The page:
If you decide to stay in the relationship there are two major tasks to work on: identifying what you need to trust your partner again and addressing your feelings. Because you knew something was off, you may find it a bit easier to rebuild trust. You had that gut feeling that something was wrong. Your instincts are good and you need to learn to trust those in the future if something doesn’t feel quite right. Ask yourself what you need from your partner to rebuild trust. Some common ways to re-establish trust include: having access to your partner’s cell phone, email passwords, credit card statements etc. Some people find a few check-in phone calls from work to be helpful if your partner works long hours or to have your partner do more work from home. Asking your partner to cut off all contact with the affair partner is often necessary if it is possible. If it is not possible, asking your partner to limit contact or to tell you when and what contact happens can be helpful. Some individuals feel uncomfortable with asking for all this information because that is not who they are. Remember, that was when you trusted your partner and now you need to rebuild that. These actions are reasonable for a period of time to rebuild trust. It is also useful to have your own check-ins with yourself. Does your partner feel distant? Does he or she seem to communicate less? If something feels weird, pay attention to it and speak up.

You may find that you have many questions about the affair. Useful questions that help you to understand include when it happened, how many times, and what your partner’s perspective is on why it happened. Questions that are not useful are getting intimate details about the encounters, asking what he or she has that you don’t, asking what kinds of things they did together, etc. Basically, the questions you need to ask are to help you understand how the affair happened and how to work with your partner on preventing an affair from happening in the future. You may not know for sure if you partner is giving you the truthful answers. If you find concrete evidence that contradict what your partner has told you, it is reasonable and necessary to bring it up to your partner. Some people feel that speaking with the affair partner can be useful; however, some feel that it is not a good idea. Ask yourself if contacting that person will give you information to help you understand the affair and to begin building trust with your partner. If it would, it may be useful to contact him or her. At some point, you will have to take that leap of faith to trust your partner is telling you the truth, but at the same time, don’t be passive. Stay aware and if something doesn’t add up or feels weird, bring it up. Trust takes time to build and you will likely have to have numerous discussions to get there.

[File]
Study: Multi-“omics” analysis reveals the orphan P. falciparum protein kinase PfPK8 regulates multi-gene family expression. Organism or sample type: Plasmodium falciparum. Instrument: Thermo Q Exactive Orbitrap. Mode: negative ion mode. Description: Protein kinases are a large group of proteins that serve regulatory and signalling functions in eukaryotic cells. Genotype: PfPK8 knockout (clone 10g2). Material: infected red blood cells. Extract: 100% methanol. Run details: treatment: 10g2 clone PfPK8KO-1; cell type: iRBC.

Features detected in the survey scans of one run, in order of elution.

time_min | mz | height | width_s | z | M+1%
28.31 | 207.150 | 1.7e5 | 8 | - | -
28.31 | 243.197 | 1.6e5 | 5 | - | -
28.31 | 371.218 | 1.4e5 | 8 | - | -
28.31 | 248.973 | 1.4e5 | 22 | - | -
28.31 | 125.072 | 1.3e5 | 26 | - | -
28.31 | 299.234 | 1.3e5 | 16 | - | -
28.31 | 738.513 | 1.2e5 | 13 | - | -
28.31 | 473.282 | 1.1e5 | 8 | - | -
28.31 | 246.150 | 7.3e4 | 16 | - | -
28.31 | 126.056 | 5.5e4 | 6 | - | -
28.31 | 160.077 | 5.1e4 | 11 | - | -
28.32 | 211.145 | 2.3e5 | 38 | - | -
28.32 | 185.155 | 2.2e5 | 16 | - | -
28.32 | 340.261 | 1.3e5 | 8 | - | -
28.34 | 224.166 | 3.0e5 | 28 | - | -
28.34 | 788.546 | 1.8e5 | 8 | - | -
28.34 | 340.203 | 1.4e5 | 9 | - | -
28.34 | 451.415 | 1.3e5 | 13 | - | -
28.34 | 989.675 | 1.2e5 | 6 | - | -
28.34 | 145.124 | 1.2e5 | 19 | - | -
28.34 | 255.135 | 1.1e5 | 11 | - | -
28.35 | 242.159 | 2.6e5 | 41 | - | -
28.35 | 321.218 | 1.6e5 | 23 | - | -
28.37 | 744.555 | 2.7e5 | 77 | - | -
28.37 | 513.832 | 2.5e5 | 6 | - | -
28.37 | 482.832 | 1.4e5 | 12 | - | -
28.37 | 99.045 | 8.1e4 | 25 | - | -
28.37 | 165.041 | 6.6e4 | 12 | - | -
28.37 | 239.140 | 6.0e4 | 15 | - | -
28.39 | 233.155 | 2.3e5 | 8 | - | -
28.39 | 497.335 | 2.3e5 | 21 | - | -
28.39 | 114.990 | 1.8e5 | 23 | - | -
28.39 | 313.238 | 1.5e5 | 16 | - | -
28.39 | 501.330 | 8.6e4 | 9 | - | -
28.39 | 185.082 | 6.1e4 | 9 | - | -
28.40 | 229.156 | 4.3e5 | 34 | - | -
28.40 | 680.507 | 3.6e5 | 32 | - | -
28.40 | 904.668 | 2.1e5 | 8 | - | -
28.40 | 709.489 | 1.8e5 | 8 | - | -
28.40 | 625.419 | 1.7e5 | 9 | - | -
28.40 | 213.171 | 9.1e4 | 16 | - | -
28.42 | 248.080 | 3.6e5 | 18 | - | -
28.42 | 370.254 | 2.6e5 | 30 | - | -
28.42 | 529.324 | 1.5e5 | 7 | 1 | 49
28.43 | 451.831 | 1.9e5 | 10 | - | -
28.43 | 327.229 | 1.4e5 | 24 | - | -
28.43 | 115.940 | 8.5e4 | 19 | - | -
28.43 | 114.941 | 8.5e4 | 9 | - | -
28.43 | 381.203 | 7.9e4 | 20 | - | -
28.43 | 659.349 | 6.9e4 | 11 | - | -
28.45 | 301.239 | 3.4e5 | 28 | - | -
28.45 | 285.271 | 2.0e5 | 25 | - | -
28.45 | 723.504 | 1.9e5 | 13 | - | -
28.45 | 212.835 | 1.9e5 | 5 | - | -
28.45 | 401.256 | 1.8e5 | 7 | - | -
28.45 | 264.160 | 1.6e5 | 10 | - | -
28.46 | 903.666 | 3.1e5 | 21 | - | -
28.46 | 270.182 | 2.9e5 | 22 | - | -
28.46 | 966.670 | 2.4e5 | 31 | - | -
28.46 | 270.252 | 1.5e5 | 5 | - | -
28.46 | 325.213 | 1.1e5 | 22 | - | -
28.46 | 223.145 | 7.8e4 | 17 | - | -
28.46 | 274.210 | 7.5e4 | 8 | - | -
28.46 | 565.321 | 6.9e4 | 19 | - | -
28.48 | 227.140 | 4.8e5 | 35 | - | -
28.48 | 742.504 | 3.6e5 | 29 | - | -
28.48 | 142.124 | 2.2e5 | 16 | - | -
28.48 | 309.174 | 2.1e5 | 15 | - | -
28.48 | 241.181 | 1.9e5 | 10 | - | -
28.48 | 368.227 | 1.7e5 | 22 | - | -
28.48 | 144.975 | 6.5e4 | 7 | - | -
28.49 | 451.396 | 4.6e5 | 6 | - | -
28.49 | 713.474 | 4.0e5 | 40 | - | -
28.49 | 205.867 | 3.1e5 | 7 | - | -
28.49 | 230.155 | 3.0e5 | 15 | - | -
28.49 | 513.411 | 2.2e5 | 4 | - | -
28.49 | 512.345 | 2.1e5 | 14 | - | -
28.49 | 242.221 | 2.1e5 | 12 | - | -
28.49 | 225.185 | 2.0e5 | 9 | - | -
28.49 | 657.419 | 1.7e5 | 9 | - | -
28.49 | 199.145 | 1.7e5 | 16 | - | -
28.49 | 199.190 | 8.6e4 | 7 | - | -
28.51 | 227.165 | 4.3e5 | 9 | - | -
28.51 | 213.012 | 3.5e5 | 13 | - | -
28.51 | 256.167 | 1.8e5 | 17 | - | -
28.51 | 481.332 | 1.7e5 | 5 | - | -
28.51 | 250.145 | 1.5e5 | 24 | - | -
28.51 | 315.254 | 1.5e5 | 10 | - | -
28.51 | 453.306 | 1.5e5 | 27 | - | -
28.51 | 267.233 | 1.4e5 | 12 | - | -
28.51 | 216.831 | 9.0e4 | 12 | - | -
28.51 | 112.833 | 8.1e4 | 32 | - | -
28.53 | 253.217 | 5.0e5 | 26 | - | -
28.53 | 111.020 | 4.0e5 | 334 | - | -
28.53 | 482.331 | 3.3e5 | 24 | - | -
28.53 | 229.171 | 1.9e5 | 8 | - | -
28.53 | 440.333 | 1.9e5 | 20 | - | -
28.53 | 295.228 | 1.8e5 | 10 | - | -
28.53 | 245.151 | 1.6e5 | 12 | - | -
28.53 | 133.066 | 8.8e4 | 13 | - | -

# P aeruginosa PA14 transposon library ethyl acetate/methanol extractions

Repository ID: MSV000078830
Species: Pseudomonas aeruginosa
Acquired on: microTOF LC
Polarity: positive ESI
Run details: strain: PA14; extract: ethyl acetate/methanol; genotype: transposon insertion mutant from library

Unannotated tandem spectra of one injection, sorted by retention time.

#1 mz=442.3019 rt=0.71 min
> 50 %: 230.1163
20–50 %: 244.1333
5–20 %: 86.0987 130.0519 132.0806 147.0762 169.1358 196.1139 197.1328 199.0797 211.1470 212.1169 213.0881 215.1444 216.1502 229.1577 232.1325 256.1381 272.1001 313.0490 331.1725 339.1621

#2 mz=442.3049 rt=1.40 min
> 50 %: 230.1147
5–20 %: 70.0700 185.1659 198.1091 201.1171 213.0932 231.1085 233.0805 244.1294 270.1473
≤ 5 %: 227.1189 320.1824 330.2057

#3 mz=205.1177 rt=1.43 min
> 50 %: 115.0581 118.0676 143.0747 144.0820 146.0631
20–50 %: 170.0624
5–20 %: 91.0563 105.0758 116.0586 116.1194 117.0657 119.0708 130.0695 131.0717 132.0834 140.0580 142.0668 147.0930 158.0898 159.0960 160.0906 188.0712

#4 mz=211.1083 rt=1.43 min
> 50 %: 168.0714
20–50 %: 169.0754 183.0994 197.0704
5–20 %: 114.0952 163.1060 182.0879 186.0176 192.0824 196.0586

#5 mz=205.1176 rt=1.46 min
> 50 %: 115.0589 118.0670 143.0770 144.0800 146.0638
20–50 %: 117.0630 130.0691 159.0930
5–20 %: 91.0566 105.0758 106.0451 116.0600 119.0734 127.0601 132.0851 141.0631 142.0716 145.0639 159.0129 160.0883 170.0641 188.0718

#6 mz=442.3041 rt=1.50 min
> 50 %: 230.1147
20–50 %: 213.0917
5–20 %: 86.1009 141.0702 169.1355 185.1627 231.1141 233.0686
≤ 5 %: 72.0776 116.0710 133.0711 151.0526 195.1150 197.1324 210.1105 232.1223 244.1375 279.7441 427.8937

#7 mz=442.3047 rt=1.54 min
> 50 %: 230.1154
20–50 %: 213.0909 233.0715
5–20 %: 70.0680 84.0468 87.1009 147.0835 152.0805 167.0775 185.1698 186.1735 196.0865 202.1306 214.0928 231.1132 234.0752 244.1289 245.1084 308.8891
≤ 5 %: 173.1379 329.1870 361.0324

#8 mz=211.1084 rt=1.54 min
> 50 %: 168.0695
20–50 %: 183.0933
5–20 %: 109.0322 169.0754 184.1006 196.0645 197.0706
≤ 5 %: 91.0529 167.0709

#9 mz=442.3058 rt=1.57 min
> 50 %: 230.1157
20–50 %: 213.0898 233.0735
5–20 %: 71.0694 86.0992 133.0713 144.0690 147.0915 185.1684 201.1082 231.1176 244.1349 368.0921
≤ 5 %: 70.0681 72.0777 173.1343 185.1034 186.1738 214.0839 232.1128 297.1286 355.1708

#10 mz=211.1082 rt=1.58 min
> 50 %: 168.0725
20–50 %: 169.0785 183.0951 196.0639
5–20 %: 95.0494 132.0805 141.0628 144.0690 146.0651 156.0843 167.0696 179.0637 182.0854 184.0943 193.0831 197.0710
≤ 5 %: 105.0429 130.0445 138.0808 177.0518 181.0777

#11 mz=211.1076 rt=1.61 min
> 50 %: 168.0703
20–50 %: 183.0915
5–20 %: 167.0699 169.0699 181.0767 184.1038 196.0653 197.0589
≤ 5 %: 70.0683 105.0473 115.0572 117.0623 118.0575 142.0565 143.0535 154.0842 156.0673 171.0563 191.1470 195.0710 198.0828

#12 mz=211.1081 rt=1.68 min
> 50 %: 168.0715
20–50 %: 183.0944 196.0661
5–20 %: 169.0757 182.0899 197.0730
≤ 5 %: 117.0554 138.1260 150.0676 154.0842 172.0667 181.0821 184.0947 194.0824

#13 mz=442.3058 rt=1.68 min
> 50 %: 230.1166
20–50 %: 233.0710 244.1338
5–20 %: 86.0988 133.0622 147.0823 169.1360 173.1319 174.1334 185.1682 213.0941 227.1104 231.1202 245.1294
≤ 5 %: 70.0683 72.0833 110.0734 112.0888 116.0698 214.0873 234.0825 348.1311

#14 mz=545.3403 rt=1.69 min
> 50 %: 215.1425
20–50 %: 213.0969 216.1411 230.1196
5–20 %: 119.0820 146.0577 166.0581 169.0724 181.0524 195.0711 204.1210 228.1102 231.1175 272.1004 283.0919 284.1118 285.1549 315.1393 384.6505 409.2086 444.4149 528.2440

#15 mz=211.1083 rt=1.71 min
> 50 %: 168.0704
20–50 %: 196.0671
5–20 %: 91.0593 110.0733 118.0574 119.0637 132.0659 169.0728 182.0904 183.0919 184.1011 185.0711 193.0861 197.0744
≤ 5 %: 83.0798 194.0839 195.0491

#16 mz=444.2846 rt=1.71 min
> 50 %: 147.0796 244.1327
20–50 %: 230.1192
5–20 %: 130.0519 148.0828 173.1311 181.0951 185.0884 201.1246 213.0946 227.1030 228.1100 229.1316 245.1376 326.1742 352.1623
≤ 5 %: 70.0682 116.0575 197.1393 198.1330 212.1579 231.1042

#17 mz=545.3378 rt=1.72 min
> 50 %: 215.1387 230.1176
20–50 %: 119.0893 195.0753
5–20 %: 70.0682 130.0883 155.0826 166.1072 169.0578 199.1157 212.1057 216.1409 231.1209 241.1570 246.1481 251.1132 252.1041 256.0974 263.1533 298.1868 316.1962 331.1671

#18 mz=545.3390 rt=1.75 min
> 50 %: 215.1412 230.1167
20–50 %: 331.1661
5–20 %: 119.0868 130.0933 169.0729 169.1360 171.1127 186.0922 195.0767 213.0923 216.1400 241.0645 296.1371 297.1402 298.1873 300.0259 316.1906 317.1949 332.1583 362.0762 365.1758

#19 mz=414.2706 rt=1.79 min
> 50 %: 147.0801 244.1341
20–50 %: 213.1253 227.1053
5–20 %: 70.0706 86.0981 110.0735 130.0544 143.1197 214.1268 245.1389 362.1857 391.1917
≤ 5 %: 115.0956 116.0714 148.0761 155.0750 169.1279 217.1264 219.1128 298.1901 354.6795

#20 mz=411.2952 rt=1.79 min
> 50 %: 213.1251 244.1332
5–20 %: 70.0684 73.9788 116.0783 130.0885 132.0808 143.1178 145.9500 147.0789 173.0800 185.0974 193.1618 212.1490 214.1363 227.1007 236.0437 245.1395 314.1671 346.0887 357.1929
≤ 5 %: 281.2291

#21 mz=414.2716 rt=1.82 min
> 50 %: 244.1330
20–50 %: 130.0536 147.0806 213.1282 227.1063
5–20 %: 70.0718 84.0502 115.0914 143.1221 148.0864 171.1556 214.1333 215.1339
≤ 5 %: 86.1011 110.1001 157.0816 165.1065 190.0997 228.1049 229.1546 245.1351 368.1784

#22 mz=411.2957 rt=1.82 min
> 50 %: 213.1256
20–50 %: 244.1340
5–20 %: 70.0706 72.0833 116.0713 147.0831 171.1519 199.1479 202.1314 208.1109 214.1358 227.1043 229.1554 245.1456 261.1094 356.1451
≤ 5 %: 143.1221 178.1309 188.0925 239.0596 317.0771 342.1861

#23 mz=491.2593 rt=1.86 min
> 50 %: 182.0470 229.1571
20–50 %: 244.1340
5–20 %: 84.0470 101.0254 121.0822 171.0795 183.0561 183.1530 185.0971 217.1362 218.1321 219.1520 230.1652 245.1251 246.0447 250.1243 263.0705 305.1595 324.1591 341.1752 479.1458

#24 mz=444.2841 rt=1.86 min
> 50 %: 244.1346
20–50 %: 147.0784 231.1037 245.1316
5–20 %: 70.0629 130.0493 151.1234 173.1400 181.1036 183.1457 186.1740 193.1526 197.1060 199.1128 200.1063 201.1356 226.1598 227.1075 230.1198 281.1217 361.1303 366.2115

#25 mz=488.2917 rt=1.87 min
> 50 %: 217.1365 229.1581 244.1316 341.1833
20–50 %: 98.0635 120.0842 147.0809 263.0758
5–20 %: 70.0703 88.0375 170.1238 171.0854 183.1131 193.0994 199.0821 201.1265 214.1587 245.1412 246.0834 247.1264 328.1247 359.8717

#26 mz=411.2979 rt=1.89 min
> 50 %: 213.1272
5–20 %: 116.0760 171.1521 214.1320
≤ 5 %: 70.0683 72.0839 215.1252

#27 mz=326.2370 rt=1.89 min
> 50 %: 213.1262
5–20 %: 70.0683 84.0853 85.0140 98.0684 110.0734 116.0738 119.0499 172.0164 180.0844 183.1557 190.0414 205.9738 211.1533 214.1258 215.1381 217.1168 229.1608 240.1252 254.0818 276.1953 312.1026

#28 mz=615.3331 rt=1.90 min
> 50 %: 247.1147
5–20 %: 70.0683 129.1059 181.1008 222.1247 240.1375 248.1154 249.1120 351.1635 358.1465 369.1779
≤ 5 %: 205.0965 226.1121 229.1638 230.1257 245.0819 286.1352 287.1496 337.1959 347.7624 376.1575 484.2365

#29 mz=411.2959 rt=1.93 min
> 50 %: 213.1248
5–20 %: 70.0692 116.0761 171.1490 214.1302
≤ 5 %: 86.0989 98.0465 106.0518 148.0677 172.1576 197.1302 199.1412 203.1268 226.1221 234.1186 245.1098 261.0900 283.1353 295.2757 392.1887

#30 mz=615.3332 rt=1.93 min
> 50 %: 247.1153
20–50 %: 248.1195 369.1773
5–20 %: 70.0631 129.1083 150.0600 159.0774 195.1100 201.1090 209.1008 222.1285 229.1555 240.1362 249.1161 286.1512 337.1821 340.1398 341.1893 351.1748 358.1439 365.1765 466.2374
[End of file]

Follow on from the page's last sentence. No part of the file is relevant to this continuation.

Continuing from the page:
Working on concrete ways to build trust in your relationship is essential, but don’t forget your feelings. You are allowed to feel angry, hurt, anxious, sad, etc. Any feeling you have is ok. How could he or she do it? Will it happen again? Will you ever be able to trust again? These and many other questions will likely be going through you head leading to a wide variety of emotions. You are allowed to express your anger towards your partner. For a period of time, especially in the first few months, your partner needs to be tolerant of set times of yelling. However, frequent yelling berating, name calling, etc. will cause more harm to the relationship. Express your anger and hurt but do so as constructively as possible. Try journaling, talking with a supportive friend or therapist, exercising or channeling some of that energy and hurt into a new constructive hobby or project that is independent of the relationship. Working on a hobby or project independent of the relationship, helps you to focus on something else for a while and reminds you that you are an individual person that has his or her own thoughts, feelings and ideas that are separate from the relationship and that you can learn to survive on your own without the relationship if needed.

Keep in mind that rebuilding trust and expressing your feelings are the beginning steps on getting over an affair. As you move forward, you will want to look at how your relationship got to this point and what problems or issues in the relationship need to be addressed further. Struggling, call one of our counselors at Therapy in Philadelphia 267-324-9564

InPerson Therapy & Virtual Counseling: Child, Teens, Adults, Couples, Family Therapy and Support Groups. Anxiety, OCD, Panic Attack Therapy, Depression Therapy, Grief Therapy, Neurodiversity, Counseling, Sex Therapy, Trauma Therapy : Choose from over 30 therapists. Therapy in Philadelphia PA, Ocean City NJ, Santa Fe NM, Mechanicsville VA